Greenland sled dogs are much older and have adapted to Arctic conditions much earlier than previously thought. In a new study from the Qimmeq project, researchers show that ancestors of modern sled dogs have worked and lived with humans for over 9,500 years.
Cover image by Carsten Egevang on SCIENCE, June 2020
Dogs play an important role in human life all over the world – whether as a family member or as a working animal. But where the dog comes from and how old various groups of dogs are is still a bit of a mystery.
Now, light has been shed on the origin of the sled dog. In a new study published on the cover of SCIENCE magazine, illustrated with a photo by Carsten Egevang, show that the sled dog is both older and has adapted to the Arctic much earlier than thought. In the academic sphere of natural science, SCIENCE magazine is the world’s most high-ranking out-put of research results.
On the cover …
Science magazine is the World’s leading magazine on natural sciences and regarded as one of the most prestigious journals for researchers to publish their research results. Only the most novel and ground-breaking research results will get accepted into SCIENCE – yet alone make is as the lead story on the cover of the magazine.
The research paper “Arctic-Adapted Dogs Emerged at the Pleistocene-Holocene Transition” was published in SCIENCE on June 26, 2020 using the image “THE LEADER OF THE PACK” from Ilulissat, West Greenland. The image was shot in 2014 when Carsten Egevang joined local hunters on a 4-day dog sled trip for hunting into the interior parts of Ilulissat Icefjord UNESCO World Heritage Site. On the trip, temperatures dropped rapidly, freezing icicles on the dog’s fur. As one of the sledges were about to pass the sled with Carsten on it, he took off his gloves despite the bitter cold and went for his camera to capture this amazing photo.
Click on the image to view SCIENCE "Visuel Blog" about sled dog photography.
Ancient DNA study
‘We have extracted DNA from a 9,500-year-old dog from the Siberian island of Zhokhov, which the dog is named after. Based on that DNA we have sequenced the oldest complete dog genome to date, and the results show an extremely early diversification of dogs into types as sled dogs’, says first author of the study, Mikkel Sinding, the Globe Institute, University of Copenhagen.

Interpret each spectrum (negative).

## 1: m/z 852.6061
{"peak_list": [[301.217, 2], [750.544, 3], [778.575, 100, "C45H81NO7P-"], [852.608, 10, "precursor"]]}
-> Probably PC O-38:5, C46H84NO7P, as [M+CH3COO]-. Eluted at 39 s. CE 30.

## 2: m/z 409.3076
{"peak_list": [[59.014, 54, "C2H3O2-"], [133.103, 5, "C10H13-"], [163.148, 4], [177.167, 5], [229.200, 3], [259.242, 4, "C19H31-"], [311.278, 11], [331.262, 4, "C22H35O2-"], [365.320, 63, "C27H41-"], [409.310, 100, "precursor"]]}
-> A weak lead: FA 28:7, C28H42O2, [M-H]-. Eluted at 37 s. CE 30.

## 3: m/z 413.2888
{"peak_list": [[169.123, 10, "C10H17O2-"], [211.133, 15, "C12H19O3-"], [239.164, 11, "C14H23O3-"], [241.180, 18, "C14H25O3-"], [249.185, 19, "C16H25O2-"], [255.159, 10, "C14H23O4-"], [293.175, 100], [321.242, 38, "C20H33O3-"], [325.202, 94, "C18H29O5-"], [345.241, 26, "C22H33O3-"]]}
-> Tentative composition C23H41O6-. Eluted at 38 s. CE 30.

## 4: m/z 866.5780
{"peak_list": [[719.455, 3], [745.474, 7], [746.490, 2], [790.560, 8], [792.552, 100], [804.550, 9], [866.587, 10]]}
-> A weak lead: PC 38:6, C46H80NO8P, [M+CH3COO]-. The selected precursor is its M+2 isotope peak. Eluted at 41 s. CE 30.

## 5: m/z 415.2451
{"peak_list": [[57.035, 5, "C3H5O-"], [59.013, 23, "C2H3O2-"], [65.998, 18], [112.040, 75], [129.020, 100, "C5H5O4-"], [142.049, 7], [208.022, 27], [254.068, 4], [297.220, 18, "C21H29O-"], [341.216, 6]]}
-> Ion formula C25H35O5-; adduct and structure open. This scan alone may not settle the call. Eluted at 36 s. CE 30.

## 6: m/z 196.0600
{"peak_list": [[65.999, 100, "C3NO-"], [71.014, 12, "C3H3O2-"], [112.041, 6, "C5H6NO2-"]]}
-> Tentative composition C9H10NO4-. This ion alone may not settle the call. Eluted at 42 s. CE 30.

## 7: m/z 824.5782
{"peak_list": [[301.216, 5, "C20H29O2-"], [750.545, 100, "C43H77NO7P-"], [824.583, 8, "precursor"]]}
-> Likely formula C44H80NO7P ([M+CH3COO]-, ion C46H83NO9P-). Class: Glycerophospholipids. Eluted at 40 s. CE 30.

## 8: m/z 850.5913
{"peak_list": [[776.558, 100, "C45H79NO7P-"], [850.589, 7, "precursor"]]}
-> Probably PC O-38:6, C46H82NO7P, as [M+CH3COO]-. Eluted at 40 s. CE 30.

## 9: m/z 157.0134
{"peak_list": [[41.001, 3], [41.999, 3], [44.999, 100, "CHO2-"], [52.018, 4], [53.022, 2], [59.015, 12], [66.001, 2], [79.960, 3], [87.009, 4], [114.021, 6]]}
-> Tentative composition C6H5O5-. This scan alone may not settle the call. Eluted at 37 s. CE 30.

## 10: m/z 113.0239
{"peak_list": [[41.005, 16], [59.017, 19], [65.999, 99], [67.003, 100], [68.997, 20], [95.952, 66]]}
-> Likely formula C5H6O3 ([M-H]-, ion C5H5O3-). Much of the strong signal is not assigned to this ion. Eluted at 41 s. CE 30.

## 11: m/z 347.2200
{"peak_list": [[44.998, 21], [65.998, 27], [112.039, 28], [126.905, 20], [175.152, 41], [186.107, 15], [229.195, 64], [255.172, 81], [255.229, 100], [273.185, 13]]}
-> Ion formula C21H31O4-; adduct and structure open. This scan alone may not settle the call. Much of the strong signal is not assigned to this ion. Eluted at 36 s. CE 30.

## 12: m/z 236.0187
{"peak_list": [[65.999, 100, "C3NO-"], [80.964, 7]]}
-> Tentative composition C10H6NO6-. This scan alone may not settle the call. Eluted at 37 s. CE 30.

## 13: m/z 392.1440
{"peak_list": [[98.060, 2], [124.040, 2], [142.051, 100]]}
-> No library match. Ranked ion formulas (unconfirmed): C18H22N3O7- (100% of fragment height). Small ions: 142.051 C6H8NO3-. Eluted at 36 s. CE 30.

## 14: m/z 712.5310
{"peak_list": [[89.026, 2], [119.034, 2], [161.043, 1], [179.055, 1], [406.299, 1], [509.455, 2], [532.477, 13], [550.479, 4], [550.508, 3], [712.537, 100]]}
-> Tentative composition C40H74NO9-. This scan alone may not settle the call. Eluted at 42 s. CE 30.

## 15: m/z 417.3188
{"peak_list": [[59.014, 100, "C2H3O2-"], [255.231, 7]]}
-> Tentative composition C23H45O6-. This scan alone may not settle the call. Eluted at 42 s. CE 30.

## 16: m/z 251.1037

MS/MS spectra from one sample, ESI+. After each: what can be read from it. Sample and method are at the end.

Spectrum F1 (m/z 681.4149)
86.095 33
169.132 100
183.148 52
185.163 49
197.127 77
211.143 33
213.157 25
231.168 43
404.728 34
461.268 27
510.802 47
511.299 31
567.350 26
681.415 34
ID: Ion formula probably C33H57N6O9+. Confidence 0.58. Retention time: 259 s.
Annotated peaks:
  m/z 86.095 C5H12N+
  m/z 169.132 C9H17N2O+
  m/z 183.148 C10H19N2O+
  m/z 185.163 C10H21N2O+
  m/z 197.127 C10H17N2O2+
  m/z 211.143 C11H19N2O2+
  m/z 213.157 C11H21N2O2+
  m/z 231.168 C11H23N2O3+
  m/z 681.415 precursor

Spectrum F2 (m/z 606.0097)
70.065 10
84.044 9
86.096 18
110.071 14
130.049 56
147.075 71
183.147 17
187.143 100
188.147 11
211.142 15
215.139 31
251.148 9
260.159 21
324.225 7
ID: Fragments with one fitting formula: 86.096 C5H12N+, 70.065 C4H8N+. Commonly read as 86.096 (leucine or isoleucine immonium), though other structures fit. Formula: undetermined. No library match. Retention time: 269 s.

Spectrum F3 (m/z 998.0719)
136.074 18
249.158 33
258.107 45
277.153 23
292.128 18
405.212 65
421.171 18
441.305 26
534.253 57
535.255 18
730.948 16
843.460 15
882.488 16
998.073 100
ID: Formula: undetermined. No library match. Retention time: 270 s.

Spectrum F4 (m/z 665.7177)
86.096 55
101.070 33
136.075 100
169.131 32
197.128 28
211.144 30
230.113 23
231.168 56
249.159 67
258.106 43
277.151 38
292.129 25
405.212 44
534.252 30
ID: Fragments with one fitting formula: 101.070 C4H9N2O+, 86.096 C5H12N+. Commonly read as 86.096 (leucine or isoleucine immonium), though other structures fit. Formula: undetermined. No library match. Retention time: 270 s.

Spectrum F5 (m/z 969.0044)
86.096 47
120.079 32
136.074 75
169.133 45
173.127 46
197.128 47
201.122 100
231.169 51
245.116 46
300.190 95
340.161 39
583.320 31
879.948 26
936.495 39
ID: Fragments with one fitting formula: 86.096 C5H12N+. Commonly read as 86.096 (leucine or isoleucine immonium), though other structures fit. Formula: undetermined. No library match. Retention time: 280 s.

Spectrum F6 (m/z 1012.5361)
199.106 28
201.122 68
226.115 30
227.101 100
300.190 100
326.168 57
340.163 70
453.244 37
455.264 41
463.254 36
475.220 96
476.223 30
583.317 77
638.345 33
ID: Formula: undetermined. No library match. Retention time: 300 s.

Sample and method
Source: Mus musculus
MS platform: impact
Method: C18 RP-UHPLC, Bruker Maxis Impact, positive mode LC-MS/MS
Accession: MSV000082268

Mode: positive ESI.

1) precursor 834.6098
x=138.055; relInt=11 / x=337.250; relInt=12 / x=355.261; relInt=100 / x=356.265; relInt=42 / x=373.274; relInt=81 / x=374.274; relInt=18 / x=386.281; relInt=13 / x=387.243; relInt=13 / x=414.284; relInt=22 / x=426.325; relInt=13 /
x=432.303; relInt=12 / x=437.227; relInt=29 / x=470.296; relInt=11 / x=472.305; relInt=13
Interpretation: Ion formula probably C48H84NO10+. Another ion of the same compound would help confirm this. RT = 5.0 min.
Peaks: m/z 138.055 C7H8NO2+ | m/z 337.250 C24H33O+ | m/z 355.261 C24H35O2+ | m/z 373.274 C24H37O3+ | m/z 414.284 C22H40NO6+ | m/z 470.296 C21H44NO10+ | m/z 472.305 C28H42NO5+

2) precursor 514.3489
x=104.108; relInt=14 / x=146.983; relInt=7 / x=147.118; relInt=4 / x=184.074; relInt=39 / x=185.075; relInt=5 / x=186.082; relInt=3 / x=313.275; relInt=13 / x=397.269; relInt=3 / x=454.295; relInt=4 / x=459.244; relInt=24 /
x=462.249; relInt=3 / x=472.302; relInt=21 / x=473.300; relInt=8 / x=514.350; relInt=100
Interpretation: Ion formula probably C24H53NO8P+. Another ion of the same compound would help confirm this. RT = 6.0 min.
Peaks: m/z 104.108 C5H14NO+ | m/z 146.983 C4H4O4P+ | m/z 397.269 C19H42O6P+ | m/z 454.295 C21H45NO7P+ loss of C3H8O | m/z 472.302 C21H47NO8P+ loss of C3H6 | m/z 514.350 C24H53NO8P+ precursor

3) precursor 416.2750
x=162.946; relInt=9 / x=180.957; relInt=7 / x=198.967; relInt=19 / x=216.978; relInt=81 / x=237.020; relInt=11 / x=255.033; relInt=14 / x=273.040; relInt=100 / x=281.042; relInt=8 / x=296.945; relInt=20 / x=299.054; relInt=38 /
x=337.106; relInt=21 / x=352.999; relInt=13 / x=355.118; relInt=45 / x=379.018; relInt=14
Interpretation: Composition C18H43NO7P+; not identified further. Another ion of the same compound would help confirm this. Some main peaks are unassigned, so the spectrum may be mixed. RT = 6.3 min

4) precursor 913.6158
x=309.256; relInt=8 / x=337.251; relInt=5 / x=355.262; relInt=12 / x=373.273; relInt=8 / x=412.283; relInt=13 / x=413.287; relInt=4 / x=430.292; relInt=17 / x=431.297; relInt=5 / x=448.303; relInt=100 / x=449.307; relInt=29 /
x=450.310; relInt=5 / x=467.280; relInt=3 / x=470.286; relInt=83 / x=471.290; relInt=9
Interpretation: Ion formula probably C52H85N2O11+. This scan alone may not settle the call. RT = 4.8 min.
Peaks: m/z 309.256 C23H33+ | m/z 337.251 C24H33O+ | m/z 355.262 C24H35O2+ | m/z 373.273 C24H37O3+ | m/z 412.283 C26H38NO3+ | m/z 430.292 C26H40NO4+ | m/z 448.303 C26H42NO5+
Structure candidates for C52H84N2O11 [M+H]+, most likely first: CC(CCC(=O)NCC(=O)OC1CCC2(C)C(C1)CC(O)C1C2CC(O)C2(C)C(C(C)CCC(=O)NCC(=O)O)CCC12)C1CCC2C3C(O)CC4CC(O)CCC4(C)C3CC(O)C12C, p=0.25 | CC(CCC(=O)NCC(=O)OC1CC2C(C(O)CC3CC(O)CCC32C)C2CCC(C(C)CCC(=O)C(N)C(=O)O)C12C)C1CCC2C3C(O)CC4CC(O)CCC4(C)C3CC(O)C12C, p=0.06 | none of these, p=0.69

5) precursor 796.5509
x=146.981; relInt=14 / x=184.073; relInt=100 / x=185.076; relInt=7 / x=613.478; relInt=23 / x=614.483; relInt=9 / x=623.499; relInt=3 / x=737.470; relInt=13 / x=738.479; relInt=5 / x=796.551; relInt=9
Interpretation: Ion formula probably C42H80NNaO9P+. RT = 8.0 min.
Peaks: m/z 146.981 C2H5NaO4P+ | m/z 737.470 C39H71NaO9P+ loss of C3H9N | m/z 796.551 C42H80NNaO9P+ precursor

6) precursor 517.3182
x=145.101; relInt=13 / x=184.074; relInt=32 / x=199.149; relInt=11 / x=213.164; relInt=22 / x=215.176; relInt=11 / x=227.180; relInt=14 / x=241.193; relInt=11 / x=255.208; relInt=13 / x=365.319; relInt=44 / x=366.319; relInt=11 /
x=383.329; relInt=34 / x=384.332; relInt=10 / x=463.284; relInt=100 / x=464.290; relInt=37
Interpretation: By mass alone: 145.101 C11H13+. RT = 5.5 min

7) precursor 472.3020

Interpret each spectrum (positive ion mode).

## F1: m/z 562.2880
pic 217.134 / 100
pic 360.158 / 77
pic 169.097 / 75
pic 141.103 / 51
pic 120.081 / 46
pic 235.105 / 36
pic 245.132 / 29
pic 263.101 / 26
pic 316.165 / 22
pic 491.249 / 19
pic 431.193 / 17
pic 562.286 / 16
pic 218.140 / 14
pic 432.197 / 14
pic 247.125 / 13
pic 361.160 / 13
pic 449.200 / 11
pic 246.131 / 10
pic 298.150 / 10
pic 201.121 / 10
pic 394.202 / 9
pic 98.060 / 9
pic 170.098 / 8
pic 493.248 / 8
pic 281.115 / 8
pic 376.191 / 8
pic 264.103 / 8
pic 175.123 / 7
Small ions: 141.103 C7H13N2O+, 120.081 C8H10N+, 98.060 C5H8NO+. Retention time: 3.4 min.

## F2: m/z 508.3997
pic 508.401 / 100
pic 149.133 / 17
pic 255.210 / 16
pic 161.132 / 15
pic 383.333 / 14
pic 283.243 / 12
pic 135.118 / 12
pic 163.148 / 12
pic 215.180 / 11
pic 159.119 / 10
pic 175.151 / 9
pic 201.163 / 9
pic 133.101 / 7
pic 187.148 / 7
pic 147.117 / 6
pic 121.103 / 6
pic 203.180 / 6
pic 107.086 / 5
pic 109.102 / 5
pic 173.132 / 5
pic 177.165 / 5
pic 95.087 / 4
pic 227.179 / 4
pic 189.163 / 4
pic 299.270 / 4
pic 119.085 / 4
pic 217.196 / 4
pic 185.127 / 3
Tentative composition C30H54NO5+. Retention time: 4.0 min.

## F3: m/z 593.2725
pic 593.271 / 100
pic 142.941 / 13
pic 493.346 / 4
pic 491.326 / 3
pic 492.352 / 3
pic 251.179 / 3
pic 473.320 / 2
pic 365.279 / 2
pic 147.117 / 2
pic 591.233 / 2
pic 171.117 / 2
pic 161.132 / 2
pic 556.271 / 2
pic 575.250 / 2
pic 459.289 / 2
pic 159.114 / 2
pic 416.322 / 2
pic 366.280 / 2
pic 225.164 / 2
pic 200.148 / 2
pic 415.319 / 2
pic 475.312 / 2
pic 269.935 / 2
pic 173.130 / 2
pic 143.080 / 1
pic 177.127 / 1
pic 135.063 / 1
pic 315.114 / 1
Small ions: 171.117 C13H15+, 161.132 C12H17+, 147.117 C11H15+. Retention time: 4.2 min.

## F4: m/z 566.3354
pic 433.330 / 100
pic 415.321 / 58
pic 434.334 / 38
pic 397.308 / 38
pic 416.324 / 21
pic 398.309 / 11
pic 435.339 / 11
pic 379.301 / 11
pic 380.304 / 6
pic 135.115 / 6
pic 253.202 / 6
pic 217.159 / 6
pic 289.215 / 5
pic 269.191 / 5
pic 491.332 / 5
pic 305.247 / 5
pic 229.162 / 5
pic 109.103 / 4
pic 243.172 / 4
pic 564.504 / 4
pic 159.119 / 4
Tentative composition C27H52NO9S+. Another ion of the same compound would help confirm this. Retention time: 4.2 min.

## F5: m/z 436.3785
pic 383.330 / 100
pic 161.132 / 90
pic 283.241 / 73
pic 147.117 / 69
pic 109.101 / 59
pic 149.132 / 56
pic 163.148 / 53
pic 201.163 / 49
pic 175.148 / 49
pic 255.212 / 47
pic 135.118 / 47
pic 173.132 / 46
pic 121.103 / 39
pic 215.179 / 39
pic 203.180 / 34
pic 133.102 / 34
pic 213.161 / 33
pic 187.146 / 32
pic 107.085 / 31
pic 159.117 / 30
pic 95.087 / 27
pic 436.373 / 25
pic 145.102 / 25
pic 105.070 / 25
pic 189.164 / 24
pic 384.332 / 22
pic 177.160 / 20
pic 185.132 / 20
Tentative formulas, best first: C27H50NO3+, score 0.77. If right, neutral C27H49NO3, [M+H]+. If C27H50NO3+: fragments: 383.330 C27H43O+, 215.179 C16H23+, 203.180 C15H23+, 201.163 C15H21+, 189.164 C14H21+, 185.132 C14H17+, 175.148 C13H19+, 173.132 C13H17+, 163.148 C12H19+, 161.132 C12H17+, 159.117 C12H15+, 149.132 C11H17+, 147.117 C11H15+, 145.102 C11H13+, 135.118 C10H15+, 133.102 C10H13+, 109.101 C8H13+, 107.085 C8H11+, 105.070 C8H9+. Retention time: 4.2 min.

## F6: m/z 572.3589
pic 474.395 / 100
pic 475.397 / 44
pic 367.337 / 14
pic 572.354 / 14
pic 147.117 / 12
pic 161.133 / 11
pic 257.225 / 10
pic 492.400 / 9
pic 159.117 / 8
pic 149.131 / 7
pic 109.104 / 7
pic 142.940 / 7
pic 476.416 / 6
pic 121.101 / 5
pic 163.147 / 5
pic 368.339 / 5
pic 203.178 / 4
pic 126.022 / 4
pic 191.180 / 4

Until now, it has been the common belief that the 9,500-year-old Siberian dog, Zhokhov, was a kind of ancient dog – one of the earliest domesticated dogs and a version of the common origin of all dogs. But according to the new study, modern sled dogs such as the Siberian Husky, the Alaskan Malamute and the Greenland sled dog share the major part of their genome with Zhokhov.
‘This means that modern sled dogs and Zhokhov had the same common origin in Siberia more than 9,500 years ago. Until now, we have thought that sled dogs were only 2-3,000 years old’, says Mikkel Sinding.
Carsten Egevang collects DNA samples from Greenland Sled Dogs in Uummannaq during one of the photo expeditions conducted by The Qimmeq Project.
The Original Sled Dog To learn more about the origins of the sled dog, researchers have further sequenced genomes of a 33,000-year-old Siberian wolf and ten modern Greenlandic sled dogs. They have compared these genomes to genomes of dogs and wolves from around the world.
‘We can see that the modern sled dogs have most of their genomes in common with Zhokhov. So, they are more closely related to this ancient dog than to other dogs and wolves. But not just that – we can see traces of crossbreeding with wolves such as the 33,000-year-old Siberian wolf – but not with modern wolves. It further emphasises that the origin of the modern sled dog goes back much further than we had thought’, says Mikkel Sinding.
The modern sled dogs have more genetic overlap with other modern dog breeds than Zhokhov has, but the studies do not show us where or when this occurred. Nevertheless, among modern sled dogs, the Greenland sled dogs stands out and has the least overlap with other dogs, meaning that the Greenland sled dog is probably the most original sled dog in the world.
Common Features with Inuit and Polar Bears In addition to advancing the common understanding of the origin of sled dogs, the new study also teaches the researchers more about the differences between sled dogs and other dogs. Sled dogs do not have the same genetic adaptations to a sugar and starch rich diet that other dogs have. On the other hand, they have adaptations to high-fat diets, with mechanisms that are similar to those described for polar bears and Arctic people.
‘This emphasises that sled dogs and Arctic people have worked and adapted together for more than 9,500 years. We can also see that they have adaptations that are probably linked to improved oxygen uptake, which makes sense in relation to sledding and give the sledding tradition ancient roots’., says Mikkel Sinding.